With the amount of food that’s being wasted on an annual basis, and long before food waste became the next big thing on the European Union’s agenda, an aspiring project kick-started in the City of Leeds, becoming the superhero of wasted food by saving it from the bin. The Real Junk Food Project, or TRJFP, was founded by none other than Leeds’ own Adam Smith.
“Leeds is my home city and I came back here after travelling to Australia and seeing food waste on an astronomical level,” Smith tells progrss, explaining what inspired him to start TRJFP in Leeds. Through constant work and development, his idea grew from a cafe reselling wasted food to an international chain of cafes that’s taking cities by storm and feeding thousands.
TRJFP cafes do not just feed the homeless, refugees, asylum seekers or simply the needy—the cafes are open to everyone. As the website states: “In order for us to prove the value and safety of food waste, we couldn’t just feed specific demographics of people. We believe food waste is absolutely fit for human consumption and so that’s who we feed—human beings.”
TRJFP Operations and PAYF Model
“We were mainly vegetarian as this was the only produce we intercepted. It’s now quickly become the entire food spectrum as we now intercept everything from meat, fish and dairy, to dry produce and non-perishables,” Smith says. Although the cafes are individually run, they are supported by a charitable foundation—The Real Junk Food Project Charitable Foundation.
“We intercept waste food, [we do not take] donations. We have access to large supermarkets, food banks, wholesale, cafes, restaurants and many more,” Adam adds. According to the TRJFP website, donated food that has passed the expiration date is inspected.
“We intercept food that is past its expiration date and use our own judgement on whether we believe the food is fit for human consumption or not, by smelling it, tasting it and visually inspecting it. We do not turn food away simply because it has ‘expired,’ but we will never serve food that we believe is unfit for human consumption,” the website reads.
The cafes have a network of employees and volunteers, Smith highlights. Similar to any regular business, the cafes generate profit; however, the organization employs a “Pay As You Feel” (PAYF) model, which is considered a financial donation from the people to keep the cafes going. The PAYF model simply allows customers to enjoy the food and pay the value they believe the meal deserves.
“Every single member of the Real Junk Food Project network operates a Pay As You Feel concept, which allows patrons to give back either financial donations, their time, energy or skills as a way of accessing the food, and to understand the value of the produce,” TRJFP says.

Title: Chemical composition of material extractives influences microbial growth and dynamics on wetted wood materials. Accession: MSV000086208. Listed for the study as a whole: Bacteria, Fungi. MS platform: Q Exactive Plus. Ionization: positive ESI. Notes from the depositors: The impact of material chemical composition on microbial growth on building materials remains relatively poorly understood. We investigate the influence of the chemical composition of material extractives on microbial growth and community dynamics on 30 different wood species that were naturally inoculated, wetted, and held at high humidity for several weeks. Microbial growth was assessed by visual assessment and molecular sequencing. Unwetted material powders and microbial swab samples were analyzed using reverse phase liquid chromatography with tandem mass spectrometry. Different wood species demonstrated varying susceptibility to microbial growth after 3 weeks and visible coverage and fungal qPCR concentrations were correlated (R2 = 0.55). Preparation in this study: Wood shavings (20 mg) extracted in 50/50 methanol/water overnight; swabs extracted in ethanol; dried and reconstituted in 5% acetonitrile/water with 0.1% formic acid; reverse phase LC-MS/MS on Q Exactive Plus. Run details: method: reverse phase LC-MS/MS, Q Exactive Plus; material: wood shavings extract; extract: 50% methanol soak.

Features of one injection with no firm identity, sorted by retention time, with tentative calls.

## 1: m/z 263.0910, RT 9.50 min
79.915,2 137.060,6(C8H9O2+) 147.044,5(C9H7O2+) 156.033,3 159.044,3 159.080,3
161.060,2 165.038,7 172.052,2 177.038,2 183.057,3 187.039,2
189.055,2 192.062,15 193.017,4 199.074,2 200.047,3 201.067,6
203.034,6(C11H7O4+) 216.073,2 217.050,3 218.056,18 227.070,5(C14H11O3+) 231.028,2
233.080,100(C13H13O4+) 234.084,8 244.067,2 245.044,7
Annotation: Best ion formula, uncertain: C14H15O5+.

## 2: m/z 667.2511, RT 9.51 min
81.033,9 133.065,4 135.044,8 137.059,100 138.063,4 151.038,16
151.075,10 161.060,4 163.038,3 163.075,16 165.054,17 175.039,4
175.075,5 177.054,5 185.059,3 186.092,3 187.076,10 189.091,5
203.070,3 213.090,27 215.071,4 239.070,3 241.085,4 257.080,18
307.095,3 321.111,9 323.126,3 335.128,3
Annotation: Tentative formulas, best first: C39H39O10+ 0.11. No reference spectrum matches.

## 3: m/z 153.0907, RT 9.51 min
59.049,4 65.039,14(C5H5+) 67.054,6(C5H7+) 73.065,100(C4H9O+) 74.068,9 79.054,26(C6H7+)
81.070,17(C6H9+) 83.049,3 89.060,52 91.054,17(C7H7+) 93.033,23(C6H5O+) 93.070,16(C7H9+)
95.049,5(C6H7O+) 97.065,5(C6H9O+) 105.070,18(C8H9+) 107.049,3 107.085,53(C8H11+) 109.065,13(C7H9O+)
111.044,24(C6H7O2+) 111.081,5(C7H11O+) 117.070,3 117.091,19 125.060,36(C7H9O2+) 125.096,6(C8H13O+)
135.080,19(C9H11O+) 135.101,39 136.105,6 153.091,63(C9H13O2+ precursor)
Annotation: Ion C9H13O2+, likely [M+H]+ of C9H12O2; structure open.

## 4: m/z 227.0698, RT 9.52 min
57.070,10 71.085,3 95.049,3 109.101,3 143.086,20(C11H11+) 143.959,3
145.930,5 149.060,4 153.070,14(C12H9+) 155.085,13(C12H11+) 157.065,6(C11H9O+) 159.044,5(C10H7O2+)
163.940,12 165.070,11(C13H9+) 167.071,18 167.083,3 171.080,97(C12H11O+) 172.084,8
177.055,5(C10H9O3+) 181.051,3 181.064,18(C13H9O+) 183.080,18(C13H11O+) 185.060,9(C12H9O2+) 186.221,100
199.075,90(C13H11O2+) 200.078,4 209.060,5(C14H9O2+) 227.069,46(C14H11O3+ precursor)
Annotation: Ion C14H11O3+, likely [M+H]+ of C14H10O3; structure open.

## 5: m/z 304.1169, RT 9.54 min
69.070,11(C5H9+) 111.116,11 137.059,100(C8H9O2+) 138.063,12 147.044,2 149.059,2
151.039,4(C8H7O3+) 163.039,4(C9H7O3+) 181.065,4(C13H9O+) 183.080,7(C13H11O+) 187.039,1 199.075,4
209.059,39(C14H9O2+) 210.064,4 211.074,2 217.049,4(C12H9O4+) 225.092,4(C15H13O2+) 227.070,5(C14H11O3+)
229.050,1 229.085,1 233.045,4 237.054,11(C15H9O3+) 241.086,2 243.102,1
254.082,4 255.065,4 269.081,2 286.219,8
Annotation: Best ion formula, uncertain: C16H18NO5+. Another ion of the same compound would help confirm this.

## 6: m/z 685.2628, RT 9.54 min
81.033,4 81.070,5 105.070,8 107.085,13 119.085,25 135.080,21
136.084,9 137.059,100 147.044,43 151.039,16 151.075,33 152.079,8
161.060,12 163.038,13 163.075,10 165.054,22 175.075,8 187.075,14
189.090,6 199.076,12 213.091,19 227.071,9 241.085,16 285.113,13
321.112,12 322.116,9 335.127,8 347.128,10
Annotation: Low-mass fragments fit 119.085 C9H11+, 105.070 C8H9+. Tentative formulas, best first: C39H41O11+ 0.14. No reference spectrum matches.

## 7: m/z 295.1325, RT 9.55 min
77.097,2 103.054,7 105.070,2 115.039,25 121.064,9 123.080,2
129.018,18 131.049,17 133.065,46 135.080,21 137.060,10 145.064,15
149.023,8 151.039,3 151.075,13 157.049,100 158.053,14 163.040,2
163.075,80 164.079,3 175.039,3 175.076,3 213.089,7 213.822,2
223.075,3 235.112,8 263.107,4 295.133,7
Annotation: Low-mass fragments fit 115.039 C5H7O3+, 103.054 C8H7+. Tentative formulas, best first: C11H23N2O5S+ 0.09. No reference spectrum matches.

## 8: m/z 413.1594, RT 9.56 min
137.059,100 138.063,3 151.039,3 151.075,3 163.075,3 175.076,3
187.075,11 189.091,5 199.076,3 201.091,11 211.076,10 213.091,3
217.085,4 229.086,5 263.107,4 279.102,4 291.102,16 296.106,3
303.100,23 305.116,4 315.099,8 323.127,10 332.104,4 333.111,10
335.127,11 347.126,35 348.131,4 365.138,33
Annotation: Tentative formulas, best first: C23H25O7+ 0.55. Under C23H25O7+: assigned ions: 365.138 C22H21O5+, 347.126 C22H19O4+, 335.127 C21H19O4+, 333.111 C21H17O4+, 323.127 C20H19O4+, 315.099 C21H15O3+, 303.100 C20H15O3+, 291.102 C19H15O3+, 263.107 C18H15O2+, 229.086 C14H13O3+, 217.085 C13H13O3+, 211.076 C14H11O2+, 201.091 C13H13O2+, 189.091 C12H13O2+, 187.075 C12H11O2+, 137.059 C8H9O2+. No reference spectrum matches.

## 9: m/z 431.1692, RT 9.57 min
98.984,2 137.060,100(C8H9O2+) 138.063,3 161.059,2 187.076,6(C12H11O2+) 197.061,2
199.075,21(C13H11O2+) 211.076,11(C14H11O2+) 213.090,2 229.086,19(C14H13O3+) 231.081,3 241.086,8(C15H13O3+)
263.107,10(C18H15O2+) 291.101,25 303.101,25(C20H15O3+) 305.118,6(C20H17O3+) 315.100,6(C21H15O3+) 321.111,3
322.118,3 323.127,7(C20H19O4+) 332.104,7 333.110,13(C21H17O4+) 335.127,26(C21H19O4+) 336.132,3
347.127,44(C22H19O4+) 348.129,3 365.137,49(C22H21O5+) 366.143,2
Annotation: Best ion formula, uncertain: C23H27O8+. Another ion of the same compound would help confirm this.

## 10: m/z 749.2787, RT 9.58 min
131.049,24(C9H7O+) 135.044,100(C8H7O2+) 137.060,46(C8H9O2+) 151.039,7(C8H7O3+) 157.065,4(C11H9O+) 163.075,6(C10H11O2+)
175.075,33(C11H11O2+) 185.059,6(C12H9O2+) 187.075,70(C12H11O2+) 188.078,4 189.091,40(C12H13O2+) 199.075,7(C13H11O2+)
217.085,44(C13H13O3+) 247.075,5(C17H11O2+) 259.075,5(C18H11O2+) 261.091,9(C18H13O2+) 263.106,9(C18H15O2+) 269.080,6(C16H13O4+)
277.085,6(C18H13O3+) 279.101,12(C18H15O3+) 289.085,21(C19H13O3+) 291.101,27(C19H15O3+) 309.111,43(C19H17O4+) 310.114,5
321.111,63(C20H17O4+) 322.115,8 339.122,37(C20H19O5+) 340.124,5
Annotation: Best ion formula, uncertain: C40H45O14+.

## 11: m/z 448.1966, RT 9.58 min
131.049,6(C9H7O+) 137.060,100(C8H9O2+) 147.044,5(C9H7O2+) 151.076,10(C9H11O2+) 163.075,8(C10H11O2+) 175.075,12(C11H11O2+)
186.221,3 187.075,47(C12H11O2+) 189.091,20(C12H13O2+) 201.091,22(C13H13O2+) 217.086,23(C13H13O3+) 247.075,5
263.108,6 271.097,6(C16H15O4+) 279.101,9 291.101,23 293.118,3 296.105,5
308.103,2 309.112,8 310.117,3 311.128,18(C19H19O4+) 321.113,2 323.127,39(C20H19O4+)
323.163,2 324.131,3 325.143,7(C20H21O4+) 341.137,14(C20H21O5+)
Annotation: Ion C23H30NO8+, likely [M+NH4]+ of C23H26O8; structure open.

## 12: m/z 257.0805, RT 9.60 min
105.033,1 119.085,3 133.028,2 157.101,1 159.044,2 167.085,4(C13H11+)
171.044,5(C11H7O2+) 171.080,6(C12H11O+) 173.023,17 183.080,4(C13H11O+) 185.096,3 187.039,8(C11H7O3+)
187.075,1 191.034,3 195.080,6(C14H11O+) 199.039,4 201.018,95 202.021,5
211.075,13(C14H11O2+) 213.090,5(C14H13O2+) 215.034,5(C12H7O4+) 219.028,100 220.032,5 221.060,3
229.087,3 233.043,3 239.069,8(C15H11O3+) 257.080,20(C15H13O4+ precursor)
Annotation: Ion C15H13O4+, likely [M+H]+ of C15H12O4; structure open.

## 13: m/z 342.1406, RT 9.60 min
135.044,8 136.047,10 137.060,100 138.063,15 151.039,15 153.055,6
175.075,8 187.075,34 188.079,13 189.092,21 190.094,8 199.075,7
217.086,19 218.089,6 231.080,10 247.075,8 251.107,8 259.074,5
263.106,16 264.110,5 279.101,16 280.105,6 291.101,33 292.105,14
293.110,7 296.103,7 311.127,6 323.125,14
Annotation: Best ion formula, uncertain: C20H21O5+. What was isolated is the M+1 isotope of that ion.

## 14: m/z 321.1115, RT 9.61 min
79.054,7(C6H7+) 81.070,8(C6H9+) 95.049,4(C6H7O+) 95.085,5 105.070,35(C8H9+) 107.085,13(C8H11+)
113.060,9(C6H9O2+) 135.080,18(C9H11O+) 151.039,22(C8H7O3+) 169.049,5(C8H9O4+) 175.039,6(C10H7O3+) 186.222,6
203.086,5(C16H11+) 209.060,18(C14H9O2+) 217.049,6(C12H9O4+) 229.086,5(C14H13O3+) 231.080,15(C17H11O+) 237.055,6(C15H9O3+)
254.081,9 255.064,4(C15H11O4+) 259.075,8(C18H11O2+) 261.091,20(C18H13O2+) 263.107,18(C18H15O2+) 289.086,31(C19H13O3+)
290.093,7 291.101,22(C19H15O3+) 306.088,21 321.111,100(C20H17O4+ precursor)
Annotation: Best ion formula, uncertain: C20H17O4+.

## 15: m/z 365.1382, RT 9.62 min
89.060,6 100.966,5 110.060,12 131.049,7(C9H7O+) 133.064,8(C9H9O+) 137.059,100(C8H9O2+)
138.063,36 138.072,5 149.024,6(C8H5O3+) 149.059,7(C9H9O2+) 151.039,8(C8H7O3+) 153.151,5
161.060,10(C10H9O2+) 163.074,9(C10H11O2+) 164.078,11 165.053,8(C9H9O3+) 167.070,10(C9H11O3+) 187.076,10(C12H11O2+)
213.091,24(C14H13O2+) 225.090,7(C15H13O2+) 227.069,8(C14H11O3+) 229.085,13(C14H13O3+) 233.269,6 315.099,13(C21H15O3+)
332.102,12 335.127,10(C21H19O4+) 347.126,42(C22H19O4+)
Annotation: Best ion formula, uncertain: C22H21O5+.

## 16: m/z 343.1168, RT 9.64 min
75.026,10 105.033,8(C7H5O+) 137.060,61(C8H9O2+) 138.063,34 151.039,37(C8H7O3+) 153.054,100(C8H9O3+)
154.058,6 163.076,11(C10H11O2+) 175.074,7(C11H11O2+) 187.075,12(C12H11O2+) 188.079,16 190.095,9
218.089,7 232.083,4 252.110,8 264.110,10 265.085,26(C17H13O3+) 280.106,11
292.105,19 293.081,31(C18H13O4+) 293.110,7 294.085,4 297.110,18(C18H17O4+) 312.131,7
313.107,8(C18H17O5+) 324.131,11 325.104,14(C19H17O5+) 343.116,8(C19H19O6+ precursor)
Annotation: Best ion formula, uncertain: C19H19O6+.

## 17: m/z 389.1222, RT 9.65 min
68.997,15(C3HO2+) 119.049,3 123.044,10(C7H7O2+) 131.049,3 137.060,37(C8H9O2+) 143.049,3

“Every single Pay As You Feel cafe that is part of the Real Junk Food Project network adheres to all Environmental Health regulations within their respective establishment. This includes transporting food safely, storing it safely, cooking and re-heating it safely,” the website adds. “A majority of our cafes in the UK have a 3-or-more star rating from their local health authority.”
The founder emphasizes that TRJFP’s success and growth has been “organic.” Currently, TRJFP is located in seven countries, including England, Scotland, Wales, Berlin, France, and Australia.
The idea eventually expanded beyond the cafes. Late last year, TRJFP opened its very own supermarket, where it resells food that once was deemed waste, becoming the UK’s first food waste supermarket. The supermarket, called “The Warehouse,” is located on the Grangefield Industrial Estate and is based on the PAYF concept. “The supermarket wasn’t intended; it’s a by-product of our current operations,” Smith says, adding that “if we expand it, it would be such a shame.”
The project’s success also extends to raising awareness about food waste. In December, the TRJFP’s Fuel For School pop-up ‘waste’ toastie shop was launched. From December 5-11, several primary schools from across Leeds participated in the event.
“The opening of a pop-up shop in the city centre will enable The Real Junk Food Project to share the wonders of Fuel for School. This shop will showcase the work done in schools to address the issue of hunger as a barrier to learning, highlight the work that takes place around health and well-being, as well as highlighting the issue of holiday hunger and the global issue of food waste,” Smith said in an official statement. The pop-up shop was coordinated between schools, The Real Junk Food Project, Leeds City Council and St John’s Centre.
This article was edited for clarity on 14 May, 2018.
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